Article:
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Self-enhancement

Unleash your full potential

by Aldric Chau

Win friends and influence people as you move up the career ladder

Paul Chan
principal consultant
Dale Carnegie Training, Hong Kong
Photos: Edde Ngan

Modern technological advances are constantly increasing the number of ways for people to communicate, no matter where they are or what time of the day it is. While this may be convenient in both business and friendships, face-to-face communication may be suffering as a result.

Interpersonal skills are essential for survival in the workplace. Speaking at a recent Career Times' seminar on management guru Dale Carnegie's book How to Win Friends and Influence People, Paul Chan, principal consultant, Dale Carnegie Training, Hong Kong, shared some insights on effective communication and relationship building with participants.

As one of the first best-selling self-help books ever published, How to Win Friends and Influence People has enjoyed decades-long fame. The word "friends" used here in a business sense can be broadly understood to mean "partners who help each other and grow in a synergistic relationship", according to Mr Chan.

To begin, Mr Chan reflected on the first step of every friendship, the initial meeting. A firm handshake and sincere attitude are the basic elements to leave a favourable first impression. It is also essential to remember the names of people you meet, Mr Chan emphasised. In fact, remembering names is a basic requirement for frontline sales or customer services personnel who meet new customers on a daily basis.

Timeless principles

Carnegie's book suggests a list of "cooperation principles" that can be followed to establish long-term relationships with new friends following the first meeting. While some may question whether all the principles mentioned in the book still apply decades after it was first published, they are essentially timeless, as they focus on human nature, which hardly changes over time, Mr Chan pointed out.

In order to be a good conversationalist, it is important to avoid talking merely about your own interests, but to focus on what your audience wants to hear. One analogy is that of fishing: a fisherman always uses something appealing to the fish instead of his own favourite food as bait. Champion communicators always put themselves in the other person's shoes.

Communication in an office or business context is even more challenging because the interests of various parties constantly have to be taken into consideration and balanced. This may lead some to believe that it's not always possible to speak the truth in commercial dealings. However, Mr Chan strongly emphasised that it is crucial to be truthful in all circumstances, while avoiding bluntness or disclosing confidential information. "Honesty is always the best policy when it comes to building trust in friendships," Mr Chan said.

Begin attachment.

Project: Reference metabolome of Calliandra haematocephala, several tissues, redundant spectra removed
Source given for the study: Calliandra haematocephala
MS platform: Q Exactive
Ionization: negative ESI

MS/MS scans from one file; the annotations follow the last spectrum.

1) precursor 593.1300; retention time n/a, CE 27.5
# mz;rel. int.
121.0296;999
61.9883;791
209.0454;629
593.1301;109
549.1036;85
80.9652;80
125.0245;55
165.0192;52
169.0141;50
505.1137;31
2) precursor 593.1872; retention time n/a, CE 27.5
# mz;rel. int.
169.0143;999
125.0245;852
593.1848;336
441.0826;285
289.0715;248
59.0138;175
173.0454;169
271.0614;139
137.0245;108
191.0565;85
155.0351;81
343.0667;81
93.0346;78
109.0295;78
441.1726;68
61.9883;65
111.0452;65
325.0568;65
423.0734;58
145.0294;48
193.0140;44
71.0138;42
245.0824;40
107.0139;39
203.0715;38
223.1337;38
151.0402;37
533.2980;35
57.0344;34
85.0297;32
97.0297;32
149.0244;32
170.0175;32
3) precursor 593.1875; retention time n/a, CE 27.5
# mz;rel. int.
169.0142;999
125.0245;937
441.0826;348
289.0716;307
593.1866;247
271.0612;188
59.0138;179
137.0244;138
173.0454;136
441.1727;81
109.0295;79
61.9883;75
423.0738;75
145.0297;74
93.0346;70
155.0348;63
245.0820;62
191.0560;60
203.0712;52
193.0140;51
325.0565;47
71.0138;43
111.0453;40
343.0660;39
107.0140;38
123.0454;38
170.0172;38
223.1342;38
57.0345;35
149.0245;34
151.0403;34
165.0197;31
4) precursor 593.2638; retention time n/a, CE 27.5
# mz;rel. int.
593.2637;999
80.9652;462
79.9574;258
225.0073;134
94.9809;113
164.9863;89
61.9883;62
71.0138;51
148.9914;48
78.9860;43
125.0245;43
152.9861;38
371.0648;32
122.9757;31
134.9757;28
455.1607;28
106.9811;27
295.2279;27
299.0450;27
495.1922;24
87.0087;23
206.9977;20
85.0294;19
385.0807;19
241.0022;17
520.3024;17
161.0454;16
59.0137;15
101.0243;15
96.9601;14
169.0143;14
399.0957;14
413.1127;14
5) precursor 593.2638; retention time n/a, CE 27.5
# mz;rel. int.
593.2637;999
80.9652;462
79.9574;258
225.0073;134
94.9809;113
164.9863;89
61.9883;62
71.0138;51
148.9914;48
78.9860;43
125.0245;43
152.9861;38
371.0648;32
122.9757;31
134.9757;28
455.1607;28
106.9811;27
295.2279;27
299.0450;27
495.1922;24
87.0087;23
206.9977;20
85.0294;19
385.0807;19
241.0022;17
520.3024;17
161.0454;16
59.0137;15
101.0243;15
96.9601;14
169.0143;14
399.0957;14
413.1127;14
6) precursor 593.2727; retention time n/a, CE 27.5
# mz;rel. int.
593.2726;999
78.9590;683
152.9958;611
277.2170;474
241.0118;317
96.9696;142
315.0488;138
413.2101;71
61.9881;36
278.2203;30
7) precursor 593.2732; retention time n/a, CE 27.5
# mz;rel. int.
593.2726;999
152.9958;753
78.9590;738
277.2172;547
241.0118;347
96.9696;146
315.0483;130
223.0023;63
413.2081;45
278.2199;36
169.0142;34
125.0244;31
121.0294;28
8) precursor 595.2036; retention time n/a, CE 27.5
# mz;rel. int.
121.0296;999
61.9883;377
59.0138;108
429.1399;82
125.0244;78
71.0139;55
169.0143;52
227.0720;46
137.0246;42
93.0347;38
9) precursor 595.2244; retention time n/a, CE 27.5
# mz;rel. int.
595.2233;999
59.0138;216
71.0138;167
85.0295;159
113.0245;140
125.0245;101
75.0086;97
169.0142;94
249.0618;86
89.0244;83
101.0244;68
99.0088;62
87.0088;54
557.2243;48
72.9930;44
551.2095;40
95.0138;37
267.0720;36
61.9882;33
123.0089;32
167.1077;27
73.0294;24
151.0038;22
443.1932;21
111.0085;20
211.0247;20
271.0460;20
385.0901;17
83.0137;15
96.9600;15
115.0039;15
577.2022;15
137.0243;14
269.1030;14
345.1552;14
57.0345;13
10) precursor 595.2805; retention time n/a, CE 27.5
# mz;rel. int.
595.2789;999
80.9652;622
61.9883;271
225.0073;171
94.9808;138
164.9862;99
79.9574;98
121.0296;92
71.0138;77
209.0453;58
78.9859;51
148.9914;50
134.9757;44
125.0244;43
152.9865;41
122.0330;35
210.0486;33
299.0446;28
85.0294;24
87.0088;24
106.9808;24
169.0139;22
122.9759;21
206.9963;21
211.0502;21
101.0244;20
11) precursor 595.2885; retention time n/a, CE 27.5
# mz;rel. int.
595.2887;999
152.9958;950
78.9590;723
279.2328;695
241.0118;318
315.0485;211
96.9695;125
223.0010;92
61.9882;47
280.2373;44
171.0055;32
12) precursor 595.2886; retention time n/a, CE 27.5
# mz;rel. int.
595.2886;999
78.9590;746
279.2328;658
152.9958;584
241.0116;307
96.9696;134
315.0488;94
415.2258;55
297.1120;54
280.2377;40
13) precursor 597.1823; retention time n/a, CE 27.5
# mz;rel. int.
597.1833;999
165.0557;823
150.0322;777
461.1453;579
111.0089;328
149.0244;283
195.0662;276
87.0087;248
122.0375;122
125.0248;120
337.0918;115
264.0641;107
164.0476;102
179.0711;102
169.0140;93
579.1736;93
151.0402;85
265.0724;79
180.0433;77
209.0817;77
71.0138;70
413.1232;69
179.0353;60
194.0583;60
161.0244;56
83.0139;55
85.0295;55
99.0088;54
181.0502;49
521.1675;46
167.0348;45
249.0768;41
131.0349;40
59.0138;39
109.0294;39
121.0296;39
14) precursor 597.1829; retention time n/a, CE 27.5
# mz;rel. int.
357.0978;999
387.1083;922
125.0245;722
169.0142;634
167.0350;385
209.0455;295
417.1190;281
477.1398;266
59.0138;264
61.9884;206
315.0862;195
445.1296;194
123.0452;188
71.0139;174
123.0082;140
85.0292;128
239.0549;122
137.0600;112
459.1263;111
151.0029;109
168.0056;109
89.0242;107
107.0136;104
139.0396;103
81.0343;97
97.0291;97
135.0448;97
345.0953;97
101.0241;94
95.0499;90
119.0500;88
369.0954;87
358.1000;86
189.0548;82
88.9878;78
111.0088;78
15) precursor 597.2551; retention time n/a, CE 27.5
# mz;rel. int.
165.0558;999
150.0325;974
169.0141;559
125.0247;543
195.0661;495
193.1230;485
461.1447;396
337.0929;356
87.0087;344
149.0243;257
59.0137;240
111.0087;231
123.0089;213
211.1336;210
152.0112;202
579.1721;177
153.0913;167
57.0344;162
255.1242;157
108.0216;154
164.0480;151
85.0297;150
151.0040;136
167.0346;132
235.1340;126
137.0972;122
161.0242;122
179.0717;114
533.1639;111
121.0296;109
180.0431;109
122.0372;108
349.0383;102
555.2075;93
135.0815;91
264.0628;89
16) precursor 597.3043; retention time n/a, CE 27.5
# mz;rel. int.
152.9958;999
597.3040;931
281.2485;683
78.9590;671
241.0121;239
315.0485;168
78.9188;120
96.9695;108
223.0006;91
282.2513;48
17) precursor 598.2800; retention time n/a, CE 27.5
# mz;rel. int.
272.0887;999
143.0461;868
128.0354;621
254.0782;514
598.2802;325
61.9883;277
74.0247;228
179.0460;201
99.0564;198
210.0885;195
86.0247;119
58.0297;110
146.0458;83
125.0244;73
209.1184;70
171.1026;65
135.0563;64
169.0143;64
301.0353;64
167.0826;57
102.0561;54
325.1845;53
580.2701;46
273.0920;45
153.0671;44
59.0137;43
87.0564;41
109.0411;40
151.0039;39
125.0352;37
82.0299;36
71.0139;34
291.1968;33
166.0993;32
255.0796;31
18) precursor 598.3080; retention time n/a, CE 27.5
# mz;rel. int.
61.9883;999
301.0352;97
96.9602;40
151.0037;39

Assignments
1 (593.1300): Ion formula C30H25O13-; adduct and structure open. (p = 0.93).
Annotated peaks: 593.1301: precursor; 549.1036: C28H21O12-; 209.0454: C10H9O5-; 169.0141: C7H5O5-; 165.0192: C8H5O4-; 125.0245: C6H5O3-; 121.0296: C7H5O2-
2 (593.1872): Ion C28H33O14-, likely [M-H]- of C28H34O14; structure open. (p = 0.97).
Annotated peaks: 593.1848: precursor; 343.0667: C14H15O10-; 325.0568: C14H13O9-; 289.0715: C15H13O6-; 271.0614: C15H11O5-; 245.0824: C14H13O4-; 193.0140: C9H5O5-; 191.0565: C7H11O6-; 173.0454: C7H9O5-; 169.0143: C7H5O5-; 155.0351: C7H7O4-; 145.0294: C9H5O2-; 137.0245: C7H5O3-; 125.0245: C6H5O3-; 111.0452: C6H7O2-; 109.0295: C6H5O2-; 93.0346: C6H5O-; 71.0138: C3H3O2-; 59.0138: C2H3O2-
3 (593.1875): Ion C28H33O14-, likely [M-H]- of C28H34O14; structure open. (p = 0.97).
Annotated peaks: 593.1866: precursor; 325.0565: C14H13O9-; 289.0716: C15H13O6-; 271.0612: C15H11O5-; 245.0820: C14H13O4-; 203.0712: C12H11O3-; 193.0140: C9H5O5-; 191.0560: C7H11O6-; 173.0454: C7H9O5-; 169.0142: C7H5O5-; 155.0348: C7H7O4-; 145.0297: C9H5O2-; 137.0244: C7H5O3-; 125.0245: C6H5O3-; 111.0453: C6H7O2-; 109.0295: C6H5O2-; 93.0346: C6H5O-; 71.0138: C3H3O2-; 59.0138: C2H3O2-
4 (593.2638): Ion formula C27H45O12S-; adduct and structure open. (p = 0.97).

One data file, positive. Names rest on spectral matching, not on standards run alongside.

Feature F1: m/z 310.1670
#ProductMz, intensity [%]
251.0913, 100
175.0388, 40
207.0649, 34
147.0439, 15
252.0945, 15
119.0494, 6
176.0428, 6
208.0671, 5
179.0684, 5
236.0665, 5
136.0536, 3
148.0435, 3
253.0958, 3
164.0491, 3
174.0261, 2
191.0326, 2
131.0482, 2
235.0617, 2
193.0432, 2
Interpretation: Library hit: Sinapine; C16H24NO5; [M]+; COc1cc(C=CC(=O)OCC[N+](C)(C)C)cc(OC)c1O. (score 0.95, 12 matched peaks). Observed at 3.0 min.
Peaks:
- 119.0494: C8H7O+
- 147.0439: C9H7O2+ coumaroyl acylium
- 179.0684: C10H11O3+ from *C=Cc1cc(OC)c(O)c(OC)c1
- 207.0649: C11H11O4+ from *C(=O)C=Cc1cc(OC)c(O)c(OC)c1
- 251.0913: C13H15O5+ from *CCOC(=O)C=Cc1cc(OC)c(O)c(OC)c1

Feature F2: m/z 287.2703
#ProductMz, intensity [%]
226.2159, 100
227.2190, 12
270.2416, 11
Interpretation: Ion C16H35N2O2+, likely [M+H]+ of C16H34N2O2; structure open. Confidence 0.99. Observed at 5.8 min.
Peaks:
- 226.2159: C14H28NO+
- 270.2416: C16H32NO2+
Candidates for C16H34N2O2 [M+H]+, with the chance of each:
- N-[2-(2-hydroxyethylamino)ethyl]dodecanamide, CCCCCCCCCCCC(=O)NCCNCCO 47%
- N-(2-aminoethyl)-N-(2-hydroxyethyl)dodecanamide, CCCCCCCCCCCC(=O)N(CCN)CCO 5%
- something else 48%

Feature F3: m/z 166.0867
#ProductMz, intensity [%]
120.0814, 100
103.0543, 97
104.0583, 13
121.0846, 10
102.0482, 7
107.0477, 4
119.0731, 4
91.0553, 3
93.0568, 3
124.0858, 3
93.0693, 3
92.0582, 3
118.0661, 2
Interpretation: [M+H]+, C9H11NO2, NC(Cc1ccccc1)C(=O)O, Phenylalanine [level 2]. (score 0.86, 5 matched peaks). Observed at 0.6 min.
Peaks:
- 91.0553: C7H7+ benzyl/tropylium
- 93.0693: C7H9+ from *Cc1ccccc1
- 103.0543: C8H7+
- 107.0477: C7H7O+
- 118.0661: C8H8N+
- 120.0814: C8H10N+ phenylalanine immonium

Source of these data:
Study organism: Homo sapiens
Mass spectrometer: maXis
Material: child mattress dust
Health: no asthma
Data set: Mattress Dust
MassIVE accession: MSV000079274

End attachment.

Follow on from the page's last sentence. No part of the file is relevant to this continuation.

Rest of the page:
The right approach

It is important to present information carefully in the quest to influence people, Mr Chan noted.

In one real-life experiment conducted in the US, a woman tried two different approaches in an attempt to jump a long queue of people waiting to use a public telephone.

When she asked the other people in the queue, "May I use the telephone first? My sister is in hospital and I have to contact her urgently", fewer than half of them agreed. Her second approach was, "My sister is in hospital and I have to find her now. May I use the telephone first?" When she phrased the question this way, more than 80 per cent of the people immediately responded positively. The conclusion is that it is wise to always state the reason for a request first, as this tends to elicit a completely different psychological response.

Solid story-telling skills are another essential element for influencing people, Mr Chan explained. The reason for this is that a story is always the best vehicle for conveying concepts or ideas. The fact that corporate story-telling is included in the curriculum of the Harvard Business School reinforces its effectiveness as a tool to convince people.

The basic guidelines for winning friends and influencing people inevitably have to be redefined from time to time. Relationship building skills can also be applied in a wide range of situations.

In conclusion, it is possible to interact naturally and effectively with friends and business associates by taking to heart Dale Carnegie's ideas and advice, no matter which high-tech devices you use to facilitate the process.

Building lasting friendships in the workplace

  • Avoid arguments
  • Show respect for others' opinions
  • If you are wrong, admit it quickly and emphatically
  • Be friendly when making an approach
  • Get the other person to say yes immediately
  • Let the other person do much of the talking
  • Give the other person credit for an idea
  • See things from the other person's point of view
  • Be sympathetic to others' ideas and desires
  • Appeal to people's nobler motives
  • Dramatise your ideas
  • Present a challenge


  • Taken from Career Times 18 April 2008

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